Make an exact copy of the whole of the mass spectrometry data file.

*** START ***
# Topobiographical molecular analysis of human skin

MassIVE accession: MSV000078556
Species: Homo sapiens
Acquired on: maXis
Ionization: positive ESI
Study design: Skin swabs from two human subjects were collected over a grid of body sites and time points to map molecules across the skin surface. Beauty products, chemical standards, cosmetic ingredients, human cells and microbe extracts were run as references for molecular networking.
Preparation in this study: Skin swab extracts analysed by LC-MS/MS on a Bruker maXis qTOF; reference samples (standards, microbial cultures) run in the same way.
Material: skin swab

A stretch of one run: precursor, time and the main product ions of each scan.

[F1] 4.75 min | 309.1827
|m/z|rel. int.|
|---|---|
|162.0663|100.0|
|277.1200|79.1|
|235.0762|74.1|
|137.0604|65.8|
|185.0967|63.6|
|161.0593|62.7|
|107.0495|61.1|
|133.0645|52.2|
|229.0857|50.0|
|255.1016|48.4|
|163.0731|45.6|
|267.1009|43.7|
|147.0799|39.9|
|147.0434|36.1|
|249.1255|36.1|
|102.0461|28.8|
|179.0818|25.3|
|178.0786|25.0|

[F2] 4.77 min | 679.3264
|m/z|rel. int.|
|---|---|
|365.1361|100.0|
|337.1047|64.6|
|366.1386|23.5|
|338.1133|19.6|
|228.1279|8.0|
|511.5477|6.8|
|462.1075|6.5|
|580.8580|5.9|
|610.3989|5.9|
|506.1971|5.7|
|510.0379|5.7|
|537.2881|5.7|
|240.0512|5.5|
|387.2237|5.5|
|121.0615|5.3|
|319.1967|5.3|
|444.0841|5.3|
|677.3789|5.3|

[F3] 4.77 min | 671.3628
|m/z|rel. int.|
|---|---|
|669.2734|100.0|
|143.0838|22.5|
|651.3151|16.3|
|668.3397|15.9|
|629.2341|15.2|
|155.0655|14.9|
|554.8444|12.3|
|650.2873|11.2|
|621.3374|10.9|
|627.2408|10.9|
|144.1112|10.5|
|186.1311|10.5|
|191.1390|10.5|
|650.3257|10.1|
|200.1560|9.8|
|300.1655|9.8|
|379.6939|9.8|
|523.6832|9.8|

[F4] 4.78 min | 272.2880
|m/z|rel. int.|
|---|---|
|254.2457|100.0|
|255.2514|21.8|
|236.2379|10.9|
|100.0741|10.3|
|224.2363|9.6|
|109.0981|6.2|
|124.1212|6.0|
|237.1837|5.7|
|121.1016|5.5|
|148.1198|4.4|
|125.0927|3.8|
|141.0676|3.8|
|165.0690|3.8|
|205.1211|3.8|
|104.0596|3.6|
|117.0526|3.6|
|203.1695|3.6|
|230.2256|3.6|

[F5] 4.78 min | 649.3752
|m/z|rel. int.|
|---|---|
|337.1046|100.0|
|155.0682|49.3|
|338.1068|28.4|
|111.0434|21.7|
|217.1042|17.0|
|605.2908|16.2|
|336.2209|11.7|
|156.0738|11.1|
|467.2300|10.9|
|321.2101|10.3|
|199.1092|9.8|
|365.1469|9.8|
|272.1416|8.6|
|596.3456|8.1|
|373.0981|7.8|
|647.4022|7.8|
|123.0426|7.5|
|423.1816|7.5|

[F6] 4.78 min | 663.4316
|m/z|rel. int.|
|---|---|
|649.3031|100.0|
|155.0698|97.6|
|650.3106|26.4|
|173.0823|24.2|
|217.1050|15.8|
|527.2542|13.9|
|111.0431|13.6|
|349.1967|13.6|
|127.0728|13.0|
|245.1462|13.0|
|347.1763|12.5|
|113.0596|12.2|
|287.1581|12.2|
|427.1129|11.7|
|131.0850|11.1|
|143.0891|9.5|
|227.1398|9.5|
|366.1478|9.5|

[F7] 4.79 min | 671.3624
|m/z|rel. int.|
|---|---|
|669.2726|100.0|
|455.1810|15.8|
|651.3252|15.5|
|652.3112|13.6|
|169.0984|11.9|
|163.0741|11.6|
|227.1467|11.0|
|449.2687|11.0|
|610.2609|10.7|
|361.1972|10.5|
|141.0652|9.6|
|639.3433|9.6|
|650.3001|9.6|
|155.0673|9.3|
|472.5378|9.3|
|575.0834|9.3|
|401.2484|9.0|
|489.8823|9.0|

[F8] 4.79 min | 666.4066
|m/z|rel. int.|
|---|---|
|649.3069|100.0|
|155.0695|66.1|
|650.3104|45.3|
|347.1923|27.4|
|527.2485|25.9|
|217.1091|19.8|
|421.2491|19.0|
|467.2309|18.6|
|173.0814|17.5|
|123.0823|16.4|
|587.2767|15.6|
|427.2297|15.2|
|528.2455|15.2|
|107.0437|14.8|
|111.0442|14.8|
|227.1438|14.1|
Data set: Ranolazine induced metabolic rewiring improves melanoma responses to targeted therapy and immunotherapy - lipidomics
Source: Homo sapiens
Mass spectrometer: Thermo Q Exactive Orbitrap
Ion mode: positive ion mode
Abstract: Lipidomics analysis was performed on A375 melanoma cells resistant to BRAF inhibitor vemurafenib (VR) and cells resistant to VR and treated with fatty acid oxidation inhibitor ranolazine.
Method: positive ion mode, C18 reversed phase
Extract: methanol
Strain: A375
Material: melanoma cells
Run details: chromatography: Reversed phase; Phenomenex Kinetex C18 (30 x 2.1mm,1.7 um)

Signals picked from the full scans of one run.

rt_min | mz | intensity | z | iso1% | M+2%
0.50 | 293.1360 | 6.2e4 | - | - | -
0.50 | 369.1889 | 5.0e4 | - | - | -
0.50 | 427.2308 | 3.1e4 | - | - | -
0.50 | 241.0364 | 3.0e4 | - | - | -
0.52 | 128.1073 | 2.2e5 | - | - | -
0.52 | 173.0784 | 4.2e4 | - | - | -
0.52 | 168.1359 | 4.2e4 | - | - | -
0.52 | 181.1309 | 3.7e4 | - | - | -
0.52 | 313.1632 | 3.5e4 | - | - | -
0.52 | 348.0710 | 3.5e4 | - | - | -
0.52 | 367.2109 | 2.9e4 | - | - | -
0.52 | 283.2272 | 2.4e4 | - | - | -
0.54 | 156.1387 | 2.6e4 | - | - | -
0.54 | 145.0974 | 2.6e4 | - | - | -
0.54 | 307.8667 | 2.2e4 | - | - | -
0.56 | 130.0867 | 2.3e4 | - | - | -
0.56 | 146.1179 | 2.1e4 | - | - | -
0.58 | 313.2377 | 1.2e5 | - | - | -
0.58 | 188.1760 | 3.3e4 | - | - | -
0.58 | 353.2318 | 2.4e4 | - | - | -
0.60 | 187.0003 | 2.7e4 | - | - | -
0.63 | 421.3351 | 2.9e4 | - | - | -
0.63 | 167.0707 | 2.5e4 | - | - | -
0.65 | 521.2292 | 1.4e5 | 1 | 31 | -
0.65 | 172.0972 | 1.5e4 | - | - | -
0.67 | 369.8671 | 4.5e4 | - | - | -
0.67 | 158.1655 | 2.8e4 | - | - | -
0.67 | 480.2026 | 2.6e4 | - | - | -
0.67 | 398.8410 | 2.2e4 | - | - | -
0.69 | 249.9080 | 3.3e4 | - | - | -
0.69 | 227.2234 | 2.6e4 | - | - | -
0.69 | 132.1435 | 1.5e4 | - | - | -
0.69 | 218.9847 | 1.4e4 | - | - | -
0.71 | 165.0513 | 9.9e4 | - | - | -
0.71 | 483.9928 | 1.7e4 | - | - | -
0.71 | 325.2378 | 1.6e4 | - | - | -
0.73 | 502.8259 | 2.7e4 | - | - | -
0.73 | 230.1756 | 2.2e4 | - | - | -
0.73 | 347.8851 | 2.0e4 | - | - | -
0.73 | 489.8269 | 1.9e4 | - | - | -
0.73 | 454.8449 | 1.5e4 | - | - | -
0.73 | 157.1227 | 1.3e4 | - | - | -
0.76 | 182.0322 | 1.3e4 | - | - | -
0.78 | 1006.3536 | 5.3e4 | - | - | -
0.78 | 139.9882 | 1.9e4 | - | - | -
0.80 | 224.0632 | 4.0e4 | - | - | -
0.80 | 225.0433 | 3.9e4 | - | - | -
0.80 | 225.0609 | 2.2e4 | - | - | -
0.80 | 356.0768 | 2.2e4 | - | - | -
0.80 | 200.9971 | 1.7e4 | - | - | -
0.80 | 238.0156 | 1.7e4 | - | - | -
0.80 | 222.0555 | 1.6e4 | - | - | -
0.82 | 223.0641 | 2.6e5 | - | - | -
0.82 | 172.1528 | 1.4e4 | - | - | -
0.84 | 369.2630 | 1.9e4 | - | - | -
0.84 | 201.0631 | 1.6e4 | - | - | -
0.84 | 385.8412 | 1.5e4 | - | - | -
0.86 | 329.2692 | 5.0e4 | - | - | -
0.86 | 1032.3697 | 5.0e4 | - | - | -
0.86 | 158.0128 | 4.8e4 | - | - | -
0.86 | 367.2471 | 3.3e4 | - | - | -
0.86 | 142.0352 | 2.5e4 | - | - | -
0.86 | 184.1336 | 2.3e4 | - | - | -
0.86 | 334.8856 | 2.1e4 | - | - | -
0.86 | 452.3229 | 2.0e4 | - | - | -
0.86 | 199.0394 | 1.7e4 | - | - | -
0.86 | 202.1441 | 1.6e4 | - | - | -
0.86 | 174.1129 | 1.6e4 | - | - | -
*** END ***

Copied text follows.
# Topobiographical molecular analysis of human skin

MassIVE accession: MSV000078556
Species: Homo sapiens
Acquired on: maXis
Ionization: positive ESI
Study design: Skin swabs from two human subjects were collected over a grid of body sites and time points to map molecules across the skin surface. Beauty products, chemical standards, cosmetic ingredients, human cells and microbe extracts were run as references for molecular networking.
Preparation in this study: Skin swab extracts analysed by LC-MS/MS on a Bruker maXis qTOF; reference samples (standards, microbial cultures) run in the same way.
Material: skin swab

A stretch of one run: precursor, time and the main product ions of each scan.

[F1] 4.75 min | 309.1827
|m/z|rel. int.|
|---|---|
|162.0663|100.0|
|277.1200|79.1|
|235.0762|74.1|
|137.0604|65.8|
|185.0967|63.6|
|161.0593|62.7|
|107.0495|61.1|
|133.0645|52.2|
|229.0857|50.0|
|255.1016|48.4|
|163.0731|45.6|
|267.1009|43.7|
|147.0799|39.9|
|147.0434|36.1|
|249.1255|36.1|
|102.0461|28.8|
|179.0818|25.3|
|178.0786|25.0|

[F2] 4.77 min | 679.3264
|m/z|rel. int.|
|---|---|
|365.1361|100.0|
|337.1047|64.6|
|366.1386|23.5|
|338.1133|19.6|
|228.1279|8.0|
|511.5477|6.8|
|462.1075|6.5|
|580.8580|5.9|
|610.3989|5.9|
|506.1971|5.7|
|510.0379|5.7|
|537.2881|5.7|
|240.0512|5.5|
|387.2237|5.5|
|121.0615|5.3|
|319.1967|5.3|
|444.0841|5.3|
|677.3789|5.3|

[F3] 4.77 min | 671.3628
|m/z|rel. int.|
|---|---|
|669.2734|100.0|
|143.0838|22.5|
|651.3151|16.3|
|668.3397|15.9|
|629.2341|15.2|
|155.0655|14.9|
|554.8444|12.3|
|650.2873|11.2|
|621.3374|10.9|
|627.2408|10.9|
|144.1112|10.5|
|186.1311|10.5|
|191.1390|10.5|
|650.3257|10.1|
|200.1560|9.8|
|300.1655|9.8|
|379.6939|9.8|
|523.6832|9.8|

[F4] 4.78 min | 272.2880
|m/z|rel. int.|
|---|---|
|254.2457|100.0|
|255.2514|21.8|
|236.2379|10.9|
|100.0741|10.3|
|224.2363|9.6|
|109.0981|6.2|
|124.1212|6.0|
|237.1837|5.7|
|121.1016|5.5|
|148.1198|4.4|
|125.0927|3.8|
|141.0676|3.8|
|165.0690|3.8|
|205.1211|3.8|
|104.0596|3.6|
|117.0526|3.6|
|203.1695|3.6|
|230.2256|3.6|

[F5] 4.78 min | 649.3752
|m/z|rel. int.|
|---|---|
|337.1046|100.0|
|155.0682|49.3|
|338.1068|28.4|
|111.0434|21.7|
|217.1042|17.0|
|605.2908|16.2|
|336.2209|11.7|
|156.0738|11.1|
|467.2300|10.9|
|321.2101|10.3|
|199.1092|9.8|
|365.1469|9.8|
|272.1416|8.6|
|596.3456|8.1|
|373.0981|7.8|
|647.4022|7.8|
|123.0426|7.5|
|423.1816|7.5|

[F6] 4.78 min | 663.4316
|m/z|rel. int.|
|---|---|
|649.3031|100.0|
|155.0698|97.6|
|650.3106|26.4|
|173.0823|24.2|
|217.1050|15.8|
|527.2542|13.9|
|111.0431|13.6|
|349.1967|13.6|
|127.0728|13.0|
|245.1462|13.0|
|347.1763|12.5|
|113.0596|12.2|
|287.1581|12.2|
|427.1129|11.7|
|131.0850|11.1|
|143.0891|9.5|
|227.1398|9.5|
|366.1478|9.5|

[F7] 4.79 min | 671.3624
|m/z|rel. int.|
|---|---|
|669.2726|100.0|
|455.1810|15.8|
|651.3252|15.5|
|652.3112|13.6|
|169.0984|11.9|
|163.0741|11.6|
|227.1467|11.0|
|449.2687|11.0|
|610.2609|10.7|
|361.1972|10.5|
|141.0652|9.6|
|639.3433|9.6|
|650.3001|9.6|
|155.0673|9.3|
|472.5378|9.3|
|575.0834|9.3|
|401.2484|9.0|
|489.8823|9.0|

[F8] 4.79 min | 666.4066
|m/z|rel. int.|
|---|---|
|649.3069|100.0|
|155.0695|66.1|
|650.3104|45.3|
|347.1923|27.4|
|527.2485|25.9|
|217.1091|19.8|
|421.2491|19.0|
|467.2309|18.6|
|173.0814|17.5|
|123.0823|16.4|
|587.2767|15.6|
|427.2297|15.2|
|528.2455|15.2|
|107.0437|14.8|
|111.0442|14.8|
|227.1438|14.1|
Data set: Ranolazine induced metabolic rewiring improves melanoma responses to targeted therapy and immunotherapy - lipidomics
Source: Homo sapiens
Mass spectrometer: Thermo Q Exactive Orbitrap
Ion mode: positive ion mode
Abstract: Lipidomics analysis was performed on A375 melanoma cells resistant to BRAF inhibitor vemurafenib (VR) and cells resistant to VR and treated with fatty acid oxidation inhibitor ranolazine.
Method: positive ion mode, C18 reversed phase
Extract: methanol
Strain: A375
Material: melanoma cells
Run details: chromatography: Reversed phase; Phenomenex Kinetex C18 (30 x 2.1mm,1.7 um)

Signals picked from the full scans of one run.

rt_min | mz | intensity | z | iso1% | M+2%
0.50 | 293.1360 | 6.2e4 | - | - | -
0.50 | 369.1889 | 5.0e4 | - | - | -
0.50 | 427.2308 | 3.1e4 | - | - | -
0.50 | 241.0364 | 3.0e4 | - | - | -
0.52 | 128.1073 | 2.2e5 | - | - | -
0.52 | 173.0784 | 4.2e4 | - | - | -
0.52 | 168.1359 | 4.2e4 | - | - | -
0.52 | 181.1309 | 3.7e4 | - | - | -
0.52 | 313.1632 | 3.5e4 | - | - | -
0.52 | 348.0710 | 3.5e4 | - | - | -
0.52 | 367.2109 | 2.9e4 | - | - | -
0.52 | 283.2272 | 2.4e4 | - | - | -
0.54 | 156.1387 | 2.6e4 | - | - | -
0.54 | 145.0974 | 2.6e4 | - | - | -
0.54 | 307.8667 | 2.2e4 | - | - | -
0.56 | 130.0867 | 2.3e4 | - | - | -
0.56 | 146.1179 | 2.1e4 | - | - | -
0.58 | 313.2377 | 1.2e5 | - | - | -
0.58 | 188.1760 | 3.3e4 | - | - | -
0.58 | 353.2318 | 2.4e4 | - | - | -
0.60 | 187.0003 | 2.7e4 | - | - | -
0.63 | 421.3351 | 2.9e4 | - | - | -
0.63 | 167.0707 | 2.5e4 | - | - | -
0.65 | 521.2292 | 1.4e5 | 1 | 31 | -
0.65 | 172.0972 | 1.5e4 | - | - | -
0.67 | 369.8671 | 4.5e4 | - | - | -
0.67 | 158.1655 | 2.8e4 | - | - | -
0.67 | 480.2026 | 2.6e4 | - | - | -
0.67 | 398.8410 | 2.2e4 | - | - | -
0.69 | 249.9080 | 3.3e4 | - | - | -
0.69 | 227.2234 | 2.6e4 | - | - | -
0.69 | 132.1435 | 1.5e4 | - | - | -
0.69 | 218.9847 | 1.4e4 | - | - | -
0.71 | 165.0513 | 9.9e4 | - | - | -
0.71 | 483.9928 | 1.7e4 | - | - | -
0.71 | 325.2378 | 1.6e4 | - | - | -
0.73 | 502.8259 | 2.7e4 | - | - | -
0.73 | 230.1756 | 2.2e4 | - | - | -
0.73 | 347.8851 | 2.0e4 | - | - | -
0.73 | 489.8269 | 1.9e4 | - | - | -
0.73 | 454.8449 | 1.5e4 | - | - | -
0.73 | 157.1227 | 1.3e4 | - | - | -
0.76 | 182.0322 | 1.3e4 | - | - | -
0.78 | 1006.3536 | 5.3e4 | - | - | -
0.78 | 139.9882 | 1.9e4 | - | - | -
0.80 | 224.0632 | 4.0e4 | - | - | -
0.80 | 225.0433 | 3.9e4 | - | - | -
0.80 | 225.0609 | 2.2e4 | - | - | -
0.80 | 356.0768 | 2.2e4 | - | - | -
0.80 | 200.9971 | 1.7e4 | - | - | -
0.80 | 238.0156 | 1.7e4 | - | - | -
0.80 | 222.0555 | 1.6e4 | - | - | -
0.82 | 223.0641 | 2.6e5 | - | - | -
0.82 | 172.1528 | 1.4e4 | - | - | -
0.84 | 369.2630 | 1.9e4 | - | - | -
0.84 | 201.0631 | 1.6e4 | - | - | -
0.84 | 385.8412 | 1.5e4 | - | - | -
0.86 | 329.2692 | 5.0e4 | - | - | -
0.86 | 1032.3697 | 5.0e4 | - | - | -
0.86 | 158.0128 | 4.8e4 | - | - | -
0.86 | 367.2471 | 3.3e4 | - | - | -
0.86 | 142.0352 | 2.5e4 | - | - | -
0.86 | 184.1336 | 2.3e4 | - | - | -
0.86 | 334.8856 | 2.1e4 | - | - | -
0.86 | 452.3229 | 2.0e4 | - | - | -
0.86 | 199.0394 | 1.7e4 | - | - | -
0.86 | 202.1441 | 1.6e4 | - | - | -
0.86 | 174.1129 | 1.6e4 | - | - | -